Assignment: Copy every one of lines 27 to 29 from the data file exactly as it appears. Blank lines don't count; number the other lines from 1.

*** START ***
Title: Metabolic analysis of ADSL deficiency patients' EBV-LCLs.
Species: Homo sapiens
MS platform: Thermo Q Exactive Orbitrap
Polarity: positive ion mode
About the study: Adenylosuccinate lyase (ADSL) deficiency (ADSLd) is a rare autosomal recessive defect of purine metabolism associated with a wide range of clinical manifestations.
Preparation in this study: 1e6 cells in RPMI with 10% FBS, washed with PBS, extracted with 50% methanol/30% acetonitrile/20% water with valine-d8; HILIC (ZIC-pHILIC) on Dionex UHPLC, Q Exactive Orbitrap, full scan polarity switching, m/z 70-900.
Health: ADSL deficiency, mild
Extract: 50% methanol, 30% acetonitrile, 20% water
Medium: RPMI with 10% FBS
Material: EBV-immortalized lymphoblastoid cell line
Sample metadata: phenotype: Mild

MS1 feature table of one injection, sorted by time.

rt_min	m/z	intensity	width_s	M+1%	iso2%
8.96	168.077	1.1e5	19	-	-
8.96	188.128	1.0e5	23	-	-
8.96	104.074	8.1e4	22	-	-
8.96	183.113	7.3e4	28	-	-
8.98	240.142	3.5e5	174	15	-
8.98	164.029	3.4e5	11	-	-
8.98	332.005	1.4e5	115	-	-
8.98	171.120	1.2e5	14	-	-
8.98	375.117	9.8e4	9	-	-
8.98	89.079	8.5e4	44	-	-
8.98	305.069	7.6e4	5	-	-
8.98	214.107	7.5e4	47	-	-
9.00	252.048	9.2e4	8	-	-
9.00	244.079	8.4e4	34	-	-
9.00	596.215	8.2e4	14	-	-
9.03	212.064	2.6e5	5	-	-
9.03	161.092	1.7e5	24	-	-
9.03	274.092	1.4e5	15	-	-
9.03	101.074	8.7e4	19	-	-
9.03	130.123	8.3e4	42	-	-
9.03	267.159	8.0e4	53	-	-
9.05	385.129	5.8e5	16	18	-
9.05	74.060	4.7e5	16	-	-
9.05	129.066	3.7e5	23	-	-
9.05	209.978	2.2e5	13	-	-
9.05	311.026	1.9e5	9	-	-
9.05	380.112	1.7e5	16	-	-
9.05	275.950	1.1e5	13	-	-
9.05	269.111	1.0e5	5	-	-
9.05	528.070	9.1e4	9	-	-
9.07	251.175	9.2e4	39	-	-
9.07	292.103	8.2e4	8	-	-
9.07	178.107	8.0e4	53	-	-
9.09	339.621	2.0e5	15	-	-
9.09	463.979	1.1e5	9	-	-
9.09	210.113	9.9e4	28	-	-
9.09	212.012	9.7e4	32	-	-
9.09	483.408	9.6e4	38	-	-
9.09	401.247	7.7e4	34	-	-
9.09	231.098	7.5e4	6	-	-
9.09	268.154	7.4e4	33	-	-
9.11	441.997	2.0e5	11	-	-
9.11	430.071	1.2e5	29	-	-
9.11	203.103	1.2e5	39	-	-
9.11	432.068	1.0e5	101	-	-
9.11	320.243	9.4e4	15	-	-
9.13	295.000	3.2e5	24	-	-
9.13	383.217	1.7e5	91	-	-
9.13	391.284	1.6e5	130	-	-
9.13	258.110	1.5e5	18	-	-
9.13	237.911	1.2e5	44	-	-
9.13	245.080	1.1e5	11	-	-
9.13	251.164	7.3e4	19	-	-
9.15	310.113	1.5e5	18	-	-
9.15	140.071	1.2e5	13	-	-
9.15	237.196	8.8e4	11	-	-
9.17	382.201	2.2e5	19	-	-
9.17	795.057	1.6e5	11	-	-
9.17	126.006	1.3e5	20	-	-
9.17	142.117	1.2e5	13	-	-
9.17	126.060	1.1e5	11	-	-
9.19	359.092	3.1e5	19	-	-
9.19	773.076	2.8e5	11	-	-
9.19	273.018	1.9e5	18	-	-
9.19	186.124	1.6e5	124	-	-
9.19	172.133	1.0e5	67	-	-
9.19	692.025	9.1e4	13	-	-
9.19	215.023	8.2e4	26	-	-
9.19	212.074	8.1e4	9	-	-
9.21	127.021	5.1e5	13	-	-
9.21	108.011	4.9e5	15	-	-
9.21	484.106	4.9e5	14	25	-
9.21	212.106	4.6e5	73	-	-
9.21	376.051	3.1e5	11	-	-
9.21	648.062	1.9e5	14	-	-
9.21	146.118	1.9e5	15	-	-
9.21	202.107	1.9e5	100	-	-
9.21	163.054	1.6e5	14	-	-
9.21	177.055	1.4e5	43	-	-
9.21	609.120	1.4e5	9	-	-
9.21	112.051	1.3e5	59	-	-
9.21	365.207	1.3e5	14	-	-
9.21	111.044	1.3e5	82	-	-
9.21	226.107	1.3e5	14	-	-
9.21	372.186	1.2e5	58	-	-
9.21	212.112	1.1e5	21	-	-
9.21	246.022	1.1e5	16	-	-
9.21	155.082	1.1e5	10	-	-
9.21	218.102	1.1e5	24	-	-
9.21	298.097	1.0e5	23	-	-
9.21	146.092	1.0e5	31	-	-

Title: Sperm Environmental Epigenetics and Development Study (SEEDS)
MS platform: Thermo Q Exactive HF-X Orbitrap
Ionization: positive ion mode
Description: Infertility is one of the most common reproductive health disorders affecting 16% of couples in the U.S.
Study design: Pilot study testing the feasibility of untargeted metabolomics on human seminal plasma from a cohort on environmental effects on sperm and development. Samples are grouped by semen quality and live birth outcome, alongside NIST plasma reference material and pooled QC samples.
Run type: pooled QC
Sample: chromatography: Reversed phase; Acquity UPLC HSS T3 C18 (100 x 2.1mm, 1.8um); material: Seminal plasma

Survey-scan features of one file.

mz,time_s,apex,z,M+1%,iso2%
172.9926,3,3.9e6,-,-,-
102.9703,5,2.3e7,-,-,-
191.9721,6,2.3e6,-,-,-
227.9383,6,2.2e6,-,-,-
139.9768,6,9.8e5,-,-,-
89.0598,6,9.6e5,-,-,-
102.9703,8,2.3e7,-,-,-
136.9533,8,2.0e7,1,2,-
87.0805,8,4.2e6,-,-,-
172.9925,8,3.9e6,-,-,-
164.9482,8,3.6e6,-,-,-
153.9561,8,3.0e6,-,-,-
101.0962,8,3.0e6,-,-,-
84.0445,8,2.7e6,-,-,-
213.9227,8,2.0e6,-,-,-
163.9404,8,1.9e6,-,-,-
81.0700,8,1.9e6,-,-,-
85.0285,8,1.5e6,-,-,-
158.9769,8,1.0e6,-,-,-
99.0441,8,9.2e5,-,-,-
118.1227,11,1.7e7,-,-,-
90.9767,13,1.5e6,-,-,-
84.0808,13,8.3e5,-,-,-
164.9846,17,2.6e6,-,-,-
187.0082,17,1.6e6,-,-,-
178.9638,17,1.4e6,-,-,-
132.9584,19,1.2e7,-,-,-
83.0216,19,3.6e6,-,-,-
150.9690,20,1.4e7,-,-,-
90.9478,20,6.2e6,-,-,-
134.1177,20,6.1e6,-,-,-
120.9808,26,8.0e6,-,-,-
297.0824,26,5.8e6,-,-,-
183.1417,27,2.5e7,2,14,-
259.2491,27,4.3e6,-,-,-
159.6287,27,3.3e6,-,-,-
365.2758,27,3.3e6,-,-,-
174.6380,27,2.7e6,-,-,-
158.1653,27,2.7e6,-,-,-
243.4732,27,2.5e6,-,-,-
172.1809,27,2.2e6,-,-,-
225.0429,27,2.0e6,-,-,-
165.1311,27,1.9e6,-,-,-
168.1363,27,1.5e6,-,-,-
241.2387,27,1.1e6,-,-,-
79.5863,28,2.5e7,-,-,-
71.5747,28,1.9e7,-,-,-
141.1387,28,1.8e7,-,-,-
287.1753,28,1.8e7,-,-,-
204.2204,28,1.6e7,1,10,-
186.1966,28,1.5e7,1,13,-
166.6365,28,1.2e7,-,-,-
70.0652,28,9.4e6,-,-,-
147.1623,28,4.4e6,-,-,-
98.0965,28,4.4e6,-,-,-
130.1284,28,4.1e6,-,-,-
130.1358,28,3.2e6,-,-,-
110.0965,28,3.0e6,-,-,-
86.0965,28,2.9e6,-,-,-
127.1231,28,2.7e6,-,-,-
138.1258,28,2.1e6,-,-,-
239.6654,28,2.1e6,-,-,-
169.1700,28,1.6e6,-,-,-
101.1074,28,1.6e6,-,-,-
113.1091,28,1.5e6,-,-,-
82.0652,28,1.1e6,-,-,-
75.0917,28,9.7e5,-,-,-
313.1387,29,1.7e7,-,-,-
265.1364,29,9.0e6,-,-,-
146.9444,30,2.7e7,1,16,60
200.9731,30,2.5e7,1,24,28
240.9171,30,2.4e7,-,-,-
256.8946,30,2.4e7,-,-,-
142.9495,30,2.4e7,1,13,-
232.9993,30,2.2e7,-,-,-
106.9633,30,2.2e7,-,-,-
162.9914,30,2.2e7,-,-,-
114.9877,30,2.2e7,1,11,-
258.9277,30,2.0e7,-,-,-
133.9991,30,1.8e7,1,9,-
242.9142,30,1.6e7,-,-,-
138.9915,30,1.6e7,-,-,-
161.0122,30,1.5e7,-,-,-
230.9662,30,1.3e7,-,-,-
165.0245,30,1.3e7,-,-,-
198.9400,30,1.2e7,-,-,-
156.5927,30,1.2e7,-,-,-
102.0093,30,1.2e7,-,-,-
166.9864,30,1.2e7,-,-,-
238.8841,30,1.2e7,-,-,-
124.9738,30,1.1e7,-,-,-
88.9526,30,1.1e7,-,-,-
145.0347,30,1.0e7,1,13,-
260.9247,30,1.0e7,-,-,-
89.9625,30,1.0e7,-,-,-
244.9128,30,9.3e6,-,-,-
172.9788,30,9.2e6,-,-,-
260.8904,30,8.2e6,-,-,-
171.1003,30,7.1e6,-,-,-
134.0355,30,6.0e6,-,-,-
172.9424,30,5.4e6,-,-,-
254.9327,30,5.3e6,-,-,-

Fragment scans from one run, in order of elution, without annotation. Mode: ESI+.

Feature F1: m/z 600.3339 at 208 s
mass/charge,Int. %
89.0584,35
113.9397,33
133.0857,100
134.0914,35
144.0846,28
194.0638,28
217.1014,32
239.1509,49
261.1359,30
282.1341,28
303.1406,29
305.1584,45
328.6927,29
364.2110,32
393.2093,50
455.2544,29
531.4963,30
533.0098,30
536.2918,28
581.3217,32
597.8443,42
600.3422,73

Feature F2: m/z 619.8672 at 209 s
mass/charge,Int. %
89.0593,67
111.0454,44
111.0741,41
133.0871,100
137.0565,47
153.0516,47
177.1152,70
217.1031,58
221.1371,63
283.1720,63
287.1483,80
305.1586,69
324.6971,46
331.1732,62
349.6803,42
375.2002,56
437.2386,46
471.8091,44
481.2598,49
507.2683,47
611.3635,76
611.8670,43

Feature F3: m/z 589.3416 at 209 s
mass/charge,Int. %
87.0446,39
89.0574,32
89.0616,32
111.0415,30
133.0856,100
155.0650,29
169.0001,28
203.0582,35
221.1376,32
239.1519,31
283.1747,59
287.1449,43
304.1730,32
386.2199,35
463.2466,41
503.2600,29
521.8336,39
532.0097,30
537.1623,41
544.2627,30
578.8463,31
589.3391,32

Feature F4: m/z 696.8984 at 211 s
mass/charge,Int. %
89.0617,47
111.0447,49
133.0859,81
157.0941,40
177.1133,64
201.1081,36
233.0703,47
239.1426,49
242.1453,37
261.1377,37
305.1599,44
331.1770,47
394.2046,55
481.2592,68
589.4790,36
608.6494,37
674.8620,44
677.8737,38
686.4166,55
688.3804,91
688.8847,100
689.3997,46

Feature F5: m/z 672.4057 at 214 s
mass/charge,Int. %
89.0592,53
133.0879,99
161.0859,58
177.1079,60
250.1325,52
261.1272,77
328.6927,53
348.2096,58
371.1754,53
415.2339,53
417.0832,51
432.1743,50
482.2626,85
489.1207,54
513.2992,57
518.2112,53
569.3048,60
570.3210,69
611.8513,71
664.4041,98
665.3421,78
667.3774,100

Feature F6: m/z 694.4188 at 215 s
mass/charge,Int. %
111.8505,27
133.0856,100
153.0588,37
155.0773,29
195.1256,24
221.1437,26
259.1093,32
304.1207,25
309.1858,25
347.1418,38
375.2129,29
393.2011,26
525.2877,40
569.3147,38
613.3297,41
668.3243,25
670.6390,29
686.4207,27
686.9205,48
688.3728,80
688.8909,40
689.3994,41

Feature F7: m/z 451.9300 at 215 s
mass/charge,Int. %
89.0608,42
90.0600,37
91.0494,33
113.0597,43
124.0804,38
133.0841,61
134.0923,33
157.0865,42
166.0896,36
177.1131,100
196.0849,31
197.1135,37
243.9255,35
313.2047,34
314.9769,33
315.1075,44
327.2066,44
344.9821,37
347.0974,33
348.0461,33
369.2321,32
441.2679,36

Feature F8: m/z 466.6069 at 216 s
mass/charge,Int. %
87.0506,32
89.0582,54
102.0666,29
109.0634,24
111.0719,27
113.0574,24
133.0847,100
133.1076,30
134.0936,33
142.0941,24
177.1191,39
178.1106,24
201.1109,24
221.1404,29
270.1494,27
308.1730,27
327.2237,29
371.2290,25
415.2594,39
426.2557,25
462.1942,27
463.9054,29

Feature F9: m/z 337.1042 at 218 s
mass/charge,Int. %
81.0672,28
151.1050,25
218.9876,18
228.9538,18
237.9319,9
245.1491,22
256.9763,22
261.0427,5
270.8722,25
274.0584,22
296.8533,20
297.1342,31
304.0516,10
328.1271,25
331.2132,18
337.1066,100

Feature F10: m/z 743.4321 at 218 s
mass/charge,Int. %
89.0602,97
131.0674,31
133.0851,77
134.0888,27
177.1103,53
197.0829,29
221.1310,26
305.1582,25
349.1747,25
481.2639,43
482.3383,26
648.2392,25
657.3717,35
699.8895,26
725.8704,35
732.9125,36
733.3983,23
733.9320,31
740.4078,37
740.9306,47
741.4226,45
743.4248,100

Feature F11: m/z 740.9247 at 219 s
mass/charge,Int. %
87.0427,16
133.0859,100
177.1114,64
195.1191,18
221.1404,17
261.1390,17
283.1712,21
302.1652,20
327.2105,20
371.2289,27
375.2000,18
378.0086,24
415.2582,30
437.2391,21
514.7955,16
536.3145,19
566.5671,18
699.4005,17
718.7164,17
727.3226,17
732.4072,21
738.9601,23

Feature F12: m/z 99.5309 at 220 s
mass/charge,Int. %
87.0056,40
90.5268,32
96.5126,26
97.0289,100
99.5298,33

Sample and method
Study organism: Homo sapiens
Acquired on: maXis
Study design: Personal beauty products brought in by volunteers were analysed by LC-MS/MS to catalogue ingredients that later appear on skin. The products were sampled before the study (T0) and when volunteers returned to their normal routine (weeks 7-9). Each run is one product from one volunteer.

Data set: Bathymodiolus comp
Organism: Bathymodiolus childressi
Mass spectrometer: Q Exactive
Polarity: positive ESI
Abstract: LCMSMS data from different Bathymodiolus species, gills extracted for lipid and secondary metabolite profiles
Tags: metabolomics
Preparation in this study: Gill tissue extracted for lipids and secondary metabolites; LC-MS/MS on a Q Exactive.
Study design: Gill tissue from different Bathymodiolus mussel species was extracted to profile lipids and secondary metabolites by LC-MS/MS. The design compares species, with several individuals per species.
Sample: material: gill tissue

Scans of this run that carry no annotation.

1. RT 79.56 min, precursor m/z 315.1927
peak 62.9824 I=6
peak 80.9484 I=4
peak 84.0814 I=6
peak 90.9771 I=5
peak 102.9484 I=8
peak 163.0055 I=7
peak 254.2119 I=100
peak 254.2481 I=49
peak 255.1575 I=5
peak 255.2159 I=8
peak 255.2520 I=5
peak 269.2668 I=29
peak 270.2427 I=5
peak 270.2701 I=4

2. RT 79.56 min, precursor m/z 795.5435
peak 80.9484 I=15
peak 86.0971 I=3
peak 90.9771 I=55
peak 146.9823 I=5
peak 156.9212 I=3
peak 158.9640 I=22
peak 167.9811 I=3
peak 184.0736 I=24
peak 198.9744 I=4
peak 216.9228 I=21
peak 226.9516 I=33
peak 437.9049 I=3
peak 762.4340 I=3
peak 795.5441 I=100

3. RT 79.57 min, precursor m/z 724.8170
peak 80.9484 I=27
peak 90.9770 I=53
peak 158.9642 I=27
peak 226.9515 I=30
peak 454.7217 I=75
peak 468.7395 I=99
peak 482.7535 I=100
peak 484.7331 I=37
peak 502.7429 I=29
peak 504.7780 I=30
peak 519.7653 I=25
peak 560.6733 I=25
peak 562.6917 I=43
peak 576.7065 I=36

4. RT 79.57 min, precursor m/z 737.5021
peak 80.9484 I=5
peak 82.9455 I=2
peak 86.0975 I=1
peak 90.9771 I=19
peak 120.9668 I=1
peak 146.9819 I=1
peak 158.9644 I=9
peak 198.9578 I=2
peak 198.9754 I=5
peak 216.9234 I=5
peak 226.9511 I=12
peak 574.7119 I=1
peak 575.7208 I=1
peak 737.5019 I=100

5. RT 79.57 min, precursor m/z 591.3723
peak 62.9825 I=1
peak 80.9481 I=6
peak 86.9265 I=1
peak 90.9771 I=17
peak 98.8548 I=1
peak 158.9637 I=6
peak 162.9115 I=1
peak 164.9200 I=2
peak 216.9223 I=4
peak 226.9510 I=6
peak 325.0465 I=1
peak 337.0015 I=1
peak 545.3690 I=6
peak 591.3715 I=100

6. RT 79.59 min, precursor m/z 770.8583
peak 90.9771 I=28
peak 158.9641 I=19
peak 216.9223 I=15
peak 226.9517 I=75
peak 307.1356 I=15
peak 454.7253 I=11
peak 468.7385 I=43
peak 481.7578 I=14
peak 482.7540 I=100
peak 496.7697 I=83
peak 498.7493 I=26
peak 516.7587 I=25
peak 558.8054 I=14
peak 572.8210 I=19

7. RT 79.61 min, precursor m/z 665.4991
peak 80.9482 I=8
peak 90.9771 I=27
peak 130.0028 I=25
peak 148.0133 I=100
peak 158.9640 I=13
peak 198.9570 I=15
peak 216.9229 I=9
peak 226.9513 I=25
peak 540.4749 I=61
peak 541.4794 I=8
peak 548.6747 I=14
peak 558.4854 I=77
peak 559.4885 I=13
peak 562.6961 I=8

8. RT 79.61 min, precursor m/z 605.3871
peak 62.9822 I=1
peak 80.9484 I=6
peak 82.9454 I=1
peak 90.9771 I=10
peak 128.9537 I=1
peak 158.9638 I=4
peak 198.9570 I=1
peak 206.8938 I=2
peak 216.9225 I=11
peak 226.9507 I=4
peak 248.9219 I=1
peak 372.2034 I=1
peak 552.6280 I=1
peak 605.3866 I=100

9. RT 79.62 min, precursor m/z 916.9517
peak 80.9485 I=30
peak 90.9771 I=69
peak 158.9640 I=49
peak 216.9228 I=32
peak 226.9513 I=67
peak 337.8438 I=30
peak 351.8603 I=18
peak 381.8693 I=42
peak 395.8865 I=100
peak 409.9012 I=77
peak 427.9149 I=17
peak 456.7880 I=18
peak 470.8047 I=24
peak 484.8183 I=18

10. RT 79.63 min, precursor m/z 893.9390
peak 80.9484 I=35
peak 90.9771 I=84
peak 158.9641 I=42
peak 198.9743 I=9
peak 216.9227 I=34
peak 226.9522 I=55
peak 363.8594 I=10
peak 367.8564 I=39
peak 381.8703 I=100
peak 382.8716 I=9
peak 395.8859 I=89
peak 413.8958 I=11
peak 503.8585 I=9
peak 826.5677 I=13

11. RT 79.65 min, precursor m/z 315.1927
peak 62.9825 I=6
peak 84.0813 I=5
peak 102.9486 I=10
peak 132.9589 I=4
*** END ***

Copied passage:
9.00	244.079	8.4e4	34	-	-
9.00	596.215	8.2e4	14	-	-
9.03	212.064	2.6e5	5	-	-